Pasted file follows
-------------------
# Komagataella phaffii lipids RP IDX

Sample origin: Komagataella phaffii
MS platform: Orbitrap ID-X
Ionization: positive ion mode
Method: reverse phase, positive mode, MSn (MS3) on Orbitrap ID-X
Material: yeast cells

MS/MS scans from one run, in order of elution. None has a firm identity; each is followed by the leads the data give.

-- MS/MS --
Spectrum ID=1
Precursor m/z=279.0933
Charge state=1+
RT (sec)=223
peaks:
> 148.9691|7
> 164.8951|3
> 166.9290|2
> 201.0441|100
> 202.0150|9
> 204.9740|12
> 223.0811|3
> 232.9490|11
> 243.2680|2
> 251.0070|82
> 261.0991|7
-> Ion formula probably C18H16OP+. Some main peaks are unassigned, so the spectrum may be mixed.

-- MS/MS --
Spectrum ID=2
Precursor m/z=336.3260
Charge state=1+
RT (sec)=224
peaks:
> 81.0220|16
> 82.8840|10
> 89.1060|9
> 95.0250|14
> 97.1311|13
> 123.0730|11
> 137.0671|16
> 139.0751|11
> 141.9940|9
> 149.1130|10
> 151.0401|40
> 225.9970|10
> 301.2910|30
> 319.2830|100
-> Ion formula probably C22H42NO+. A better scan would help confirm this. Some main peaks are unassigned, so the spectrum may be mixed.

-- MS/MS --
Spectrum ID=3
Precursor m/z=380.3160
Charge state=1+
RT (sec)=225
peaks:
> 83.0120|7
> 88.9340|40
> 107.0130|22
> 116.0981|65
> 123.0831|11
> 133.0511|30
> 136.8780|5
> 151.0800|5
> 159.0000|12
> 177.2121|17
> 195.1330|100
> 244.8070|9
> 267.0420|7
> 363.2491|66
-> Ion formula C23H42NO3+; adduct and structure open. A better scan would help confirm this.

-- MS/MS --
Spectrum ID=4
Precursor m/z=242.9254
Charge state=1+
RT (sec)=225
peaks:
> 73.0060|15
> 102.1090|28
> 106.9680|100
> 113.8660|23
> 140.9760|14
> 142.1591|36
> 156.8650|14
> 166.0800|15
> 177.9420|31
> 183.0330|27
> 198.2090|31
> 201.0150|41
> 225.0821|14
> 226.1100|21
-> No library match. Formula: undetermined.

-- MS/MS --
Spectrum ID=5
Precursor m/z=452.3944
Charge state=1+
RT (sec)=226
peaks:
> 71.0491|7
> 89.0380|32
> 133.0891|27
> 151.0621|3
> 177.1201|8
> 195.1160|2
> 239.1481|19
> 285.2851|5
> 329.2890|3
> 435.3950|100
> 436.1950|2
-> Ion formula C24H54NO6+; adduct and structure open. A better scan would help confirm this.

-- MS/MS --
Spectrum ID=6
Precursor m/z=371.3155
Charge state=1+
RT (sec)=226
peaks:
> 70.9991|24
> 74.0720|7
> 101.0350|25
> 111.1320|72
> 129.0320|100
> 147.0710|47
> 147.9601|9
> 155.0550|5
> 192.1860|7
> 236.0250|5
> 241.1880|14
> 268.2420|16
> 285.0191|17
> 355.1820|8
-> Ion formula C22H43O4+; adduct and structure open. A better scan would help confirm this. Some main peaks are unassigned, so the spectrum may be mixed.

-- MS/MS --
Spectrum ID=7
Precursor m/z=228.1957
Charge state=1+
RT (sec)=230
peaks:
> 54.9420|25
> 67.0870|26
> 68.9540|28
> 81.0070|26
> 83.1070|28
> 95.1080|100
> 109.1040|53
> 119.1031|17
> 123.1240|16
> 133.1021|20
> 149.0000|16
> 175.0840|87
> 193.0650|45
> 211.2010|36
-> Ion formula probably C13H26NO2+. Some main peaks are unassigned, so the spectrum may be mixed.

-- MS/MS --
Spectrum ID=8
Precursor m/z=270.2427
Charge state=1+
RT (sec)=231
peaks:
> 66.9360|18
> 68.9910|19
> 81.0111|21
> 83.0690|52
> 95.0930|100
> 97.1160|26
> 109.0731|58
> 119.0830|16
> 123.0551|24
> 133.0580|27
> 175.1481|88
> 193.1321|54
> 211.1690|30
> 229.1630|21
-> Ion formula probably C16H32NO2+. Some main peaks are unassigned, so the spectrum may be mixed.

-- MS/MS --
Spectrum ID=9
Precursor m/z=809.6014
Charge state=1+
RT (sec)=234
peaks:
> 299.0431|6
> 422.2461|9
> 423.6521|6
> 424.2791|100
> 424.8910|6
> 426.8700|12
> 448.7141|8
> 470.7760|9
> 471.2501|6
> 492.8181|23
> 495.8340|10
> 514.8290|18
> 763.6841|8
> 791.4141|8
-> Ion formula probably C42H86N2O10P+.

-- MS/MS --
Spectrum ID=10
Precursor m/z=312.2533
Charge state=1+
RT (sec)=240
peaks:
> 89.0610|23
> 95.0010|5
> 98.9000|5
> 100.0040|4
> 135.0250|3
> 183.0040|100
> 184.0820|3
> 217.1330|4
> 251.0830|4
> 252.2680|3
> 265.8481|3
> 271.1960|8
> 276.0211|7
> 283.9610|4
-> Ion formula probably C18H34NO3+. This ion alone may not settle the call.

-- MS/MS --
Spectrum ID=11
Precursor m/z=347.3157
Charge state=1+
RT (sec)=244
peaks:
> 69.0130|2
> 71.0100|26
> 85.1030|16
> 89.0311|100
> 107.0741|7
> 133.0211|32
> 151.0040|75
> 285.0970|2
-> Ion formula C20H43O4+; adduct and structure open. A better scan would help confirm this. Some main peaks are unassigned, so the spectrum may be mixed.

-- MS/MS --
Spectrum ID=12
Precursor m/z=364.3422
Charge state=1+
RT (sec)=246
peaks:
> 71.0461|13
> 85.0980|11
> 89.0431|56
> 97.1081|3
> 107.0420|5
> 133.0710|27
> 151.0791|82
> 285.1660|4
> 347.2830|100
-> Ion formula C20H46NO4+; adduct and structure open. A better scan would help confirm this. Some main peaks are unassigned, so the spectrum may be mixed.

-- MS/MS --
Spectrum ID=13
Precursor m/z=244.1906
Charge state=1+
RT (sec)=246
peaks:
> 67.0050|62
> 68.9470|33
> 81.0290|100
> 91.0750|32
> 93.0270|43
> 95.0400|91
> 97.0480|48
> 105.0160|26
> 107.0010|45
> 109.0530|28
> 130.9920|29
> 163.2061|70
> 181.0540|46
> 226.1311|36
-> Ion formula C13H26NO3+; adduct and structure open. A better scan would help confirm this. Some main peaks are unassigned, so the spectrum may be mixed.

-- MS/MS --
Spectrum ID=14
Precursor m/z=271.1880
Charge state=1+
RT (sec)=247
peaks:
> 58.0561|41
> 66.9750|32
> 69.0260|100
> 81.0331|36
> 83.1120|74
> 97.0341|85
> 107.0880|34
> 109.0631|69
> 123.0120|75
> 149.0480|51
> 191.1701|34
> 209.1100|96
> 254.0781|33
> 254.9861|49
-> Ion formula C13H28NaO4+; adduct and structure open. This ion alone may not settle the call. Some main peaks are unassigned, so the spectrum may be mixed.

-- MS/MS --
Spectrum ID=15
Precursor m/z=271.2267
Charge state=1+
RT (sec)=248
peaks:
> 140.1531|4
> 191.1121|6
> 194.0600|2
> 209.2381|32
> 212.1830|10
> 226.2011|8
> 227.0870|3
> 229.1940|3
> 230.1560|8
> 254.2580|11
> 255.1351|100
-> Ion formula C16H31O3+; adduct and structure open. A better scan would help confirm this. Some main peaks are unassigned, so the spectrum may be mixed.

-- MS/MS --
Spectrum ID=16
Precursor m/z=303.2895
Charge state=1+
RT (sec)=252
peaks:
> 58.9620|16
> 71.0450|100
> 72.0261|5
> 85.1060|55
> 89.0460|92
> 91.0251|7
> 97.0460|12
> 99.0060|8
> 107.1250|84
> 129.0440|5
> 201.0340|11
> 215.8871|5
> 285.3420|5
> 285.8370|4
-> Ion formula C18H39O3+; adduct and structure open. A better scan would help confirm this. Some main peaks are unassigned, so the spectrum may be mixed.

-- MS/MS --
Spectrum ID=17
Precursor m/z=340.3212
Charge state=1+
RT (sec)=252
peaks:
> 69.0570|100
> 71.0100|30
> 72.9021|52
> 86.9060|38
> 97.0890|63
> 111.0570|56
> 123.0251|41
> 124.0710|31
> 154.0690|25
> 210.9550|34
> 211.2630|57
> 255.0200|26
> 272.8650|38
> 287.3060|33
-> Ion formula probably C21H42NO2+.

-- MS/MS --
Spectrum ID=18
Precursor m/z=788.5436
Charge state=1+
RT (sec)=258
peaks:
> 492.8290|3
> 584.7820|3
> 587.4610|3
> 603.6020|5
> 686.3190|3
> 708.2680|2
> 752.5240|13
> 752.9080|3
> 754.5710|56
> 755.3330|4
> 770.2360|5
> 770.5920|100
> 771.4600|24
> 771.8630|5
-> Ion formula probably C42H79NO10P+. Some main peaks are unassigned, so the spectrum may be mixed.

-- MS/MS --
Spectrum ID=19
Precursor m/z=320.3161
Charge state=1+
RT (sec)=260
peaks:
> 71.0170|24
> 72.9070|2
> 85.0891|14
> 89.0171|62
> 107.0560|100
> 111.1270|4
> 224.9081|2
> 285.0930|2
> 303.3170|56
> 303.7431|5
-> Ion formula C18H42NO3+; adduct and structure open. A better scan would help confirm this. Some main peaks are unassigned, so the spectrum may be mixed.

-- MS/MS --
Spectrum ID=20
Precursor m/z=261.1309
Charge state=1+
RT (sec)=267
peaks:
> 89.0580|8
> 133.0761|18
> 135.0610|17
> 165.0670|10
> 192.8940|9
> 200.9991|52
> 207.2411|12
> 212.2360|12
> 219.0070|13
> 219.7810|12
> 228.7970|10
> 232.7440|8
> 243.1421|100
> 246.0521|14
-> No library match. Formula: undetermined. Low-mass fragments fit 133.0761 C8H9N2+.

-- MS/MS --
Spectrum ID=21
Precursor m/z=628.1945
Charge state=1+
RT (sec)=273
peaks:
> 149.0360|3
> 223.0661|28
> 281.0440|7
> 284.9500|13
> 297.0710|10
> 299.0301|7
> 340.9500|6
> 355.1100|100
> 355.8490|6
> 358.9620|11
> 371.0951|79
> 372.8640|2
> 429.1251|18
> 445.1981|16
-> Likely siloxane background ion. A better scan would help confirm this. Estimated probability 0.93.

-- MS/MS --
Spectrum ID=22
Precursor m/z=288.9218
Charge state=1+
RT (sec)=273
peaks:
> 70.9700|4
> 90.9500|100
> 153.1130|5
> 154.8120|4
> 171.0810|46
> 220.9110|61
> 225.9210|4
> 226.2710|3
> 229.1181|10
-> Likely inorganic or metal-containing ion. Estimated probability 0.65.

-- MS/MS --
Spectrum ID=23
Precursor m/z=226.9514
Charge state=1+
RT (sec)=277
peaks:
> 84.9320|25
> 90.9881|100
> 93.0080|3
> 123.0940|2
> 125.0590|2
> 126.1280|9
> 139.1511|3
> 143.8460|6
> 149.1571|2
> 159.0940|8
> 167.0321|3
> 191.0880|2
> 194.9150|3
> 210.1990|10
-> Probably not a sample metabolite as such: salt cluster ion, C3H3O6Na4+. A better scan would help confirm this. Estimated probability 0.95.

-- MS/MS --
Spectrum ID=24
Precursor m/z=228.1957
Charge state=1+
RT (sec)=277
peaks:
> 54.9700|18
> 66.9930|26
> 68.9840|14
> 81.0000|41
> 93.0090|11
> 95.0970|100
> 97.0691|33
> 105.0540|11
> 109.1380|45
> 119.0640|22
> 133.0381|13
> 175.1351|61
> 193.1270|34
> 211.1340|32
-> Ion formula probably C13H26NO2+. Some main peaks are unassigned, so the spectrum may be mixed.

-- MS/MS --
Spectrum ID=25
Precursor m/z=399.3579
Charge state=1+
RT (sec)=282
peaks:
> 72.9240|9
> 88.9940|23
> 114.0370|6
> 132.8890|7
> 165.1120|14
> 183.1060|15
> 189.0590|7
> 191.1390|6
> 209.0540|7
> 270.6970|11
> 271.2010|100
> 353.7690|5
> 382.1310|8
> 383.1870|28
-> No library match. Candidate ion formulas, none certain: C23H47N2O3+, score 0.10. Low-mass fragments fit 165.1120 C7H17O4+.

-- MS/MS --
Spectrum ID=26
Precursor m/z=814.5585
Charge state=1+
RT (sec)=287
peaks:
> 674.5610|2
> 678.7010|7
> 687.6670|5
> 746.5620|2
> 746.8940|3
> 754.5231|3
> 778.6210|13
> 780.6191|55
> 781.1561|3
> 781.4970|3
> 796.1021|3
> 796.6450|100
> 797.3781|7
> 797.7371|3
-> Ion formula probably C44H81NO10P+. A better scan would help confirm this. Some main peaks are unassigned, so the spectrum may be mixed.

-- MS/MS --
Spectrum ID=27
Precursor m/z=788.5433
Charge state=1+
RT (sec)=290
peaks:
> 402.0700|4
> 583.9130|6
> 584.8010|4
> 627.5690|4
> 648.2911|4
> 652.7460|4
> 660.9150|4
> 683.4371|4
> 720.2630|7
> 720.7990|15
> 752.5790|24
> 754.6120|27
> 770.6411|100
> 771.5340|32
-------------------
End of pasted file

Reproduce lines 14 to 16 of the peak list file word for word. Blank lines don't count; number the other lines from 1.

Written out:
> 148.9691|7
> 164.8951|3
> 166.9290|2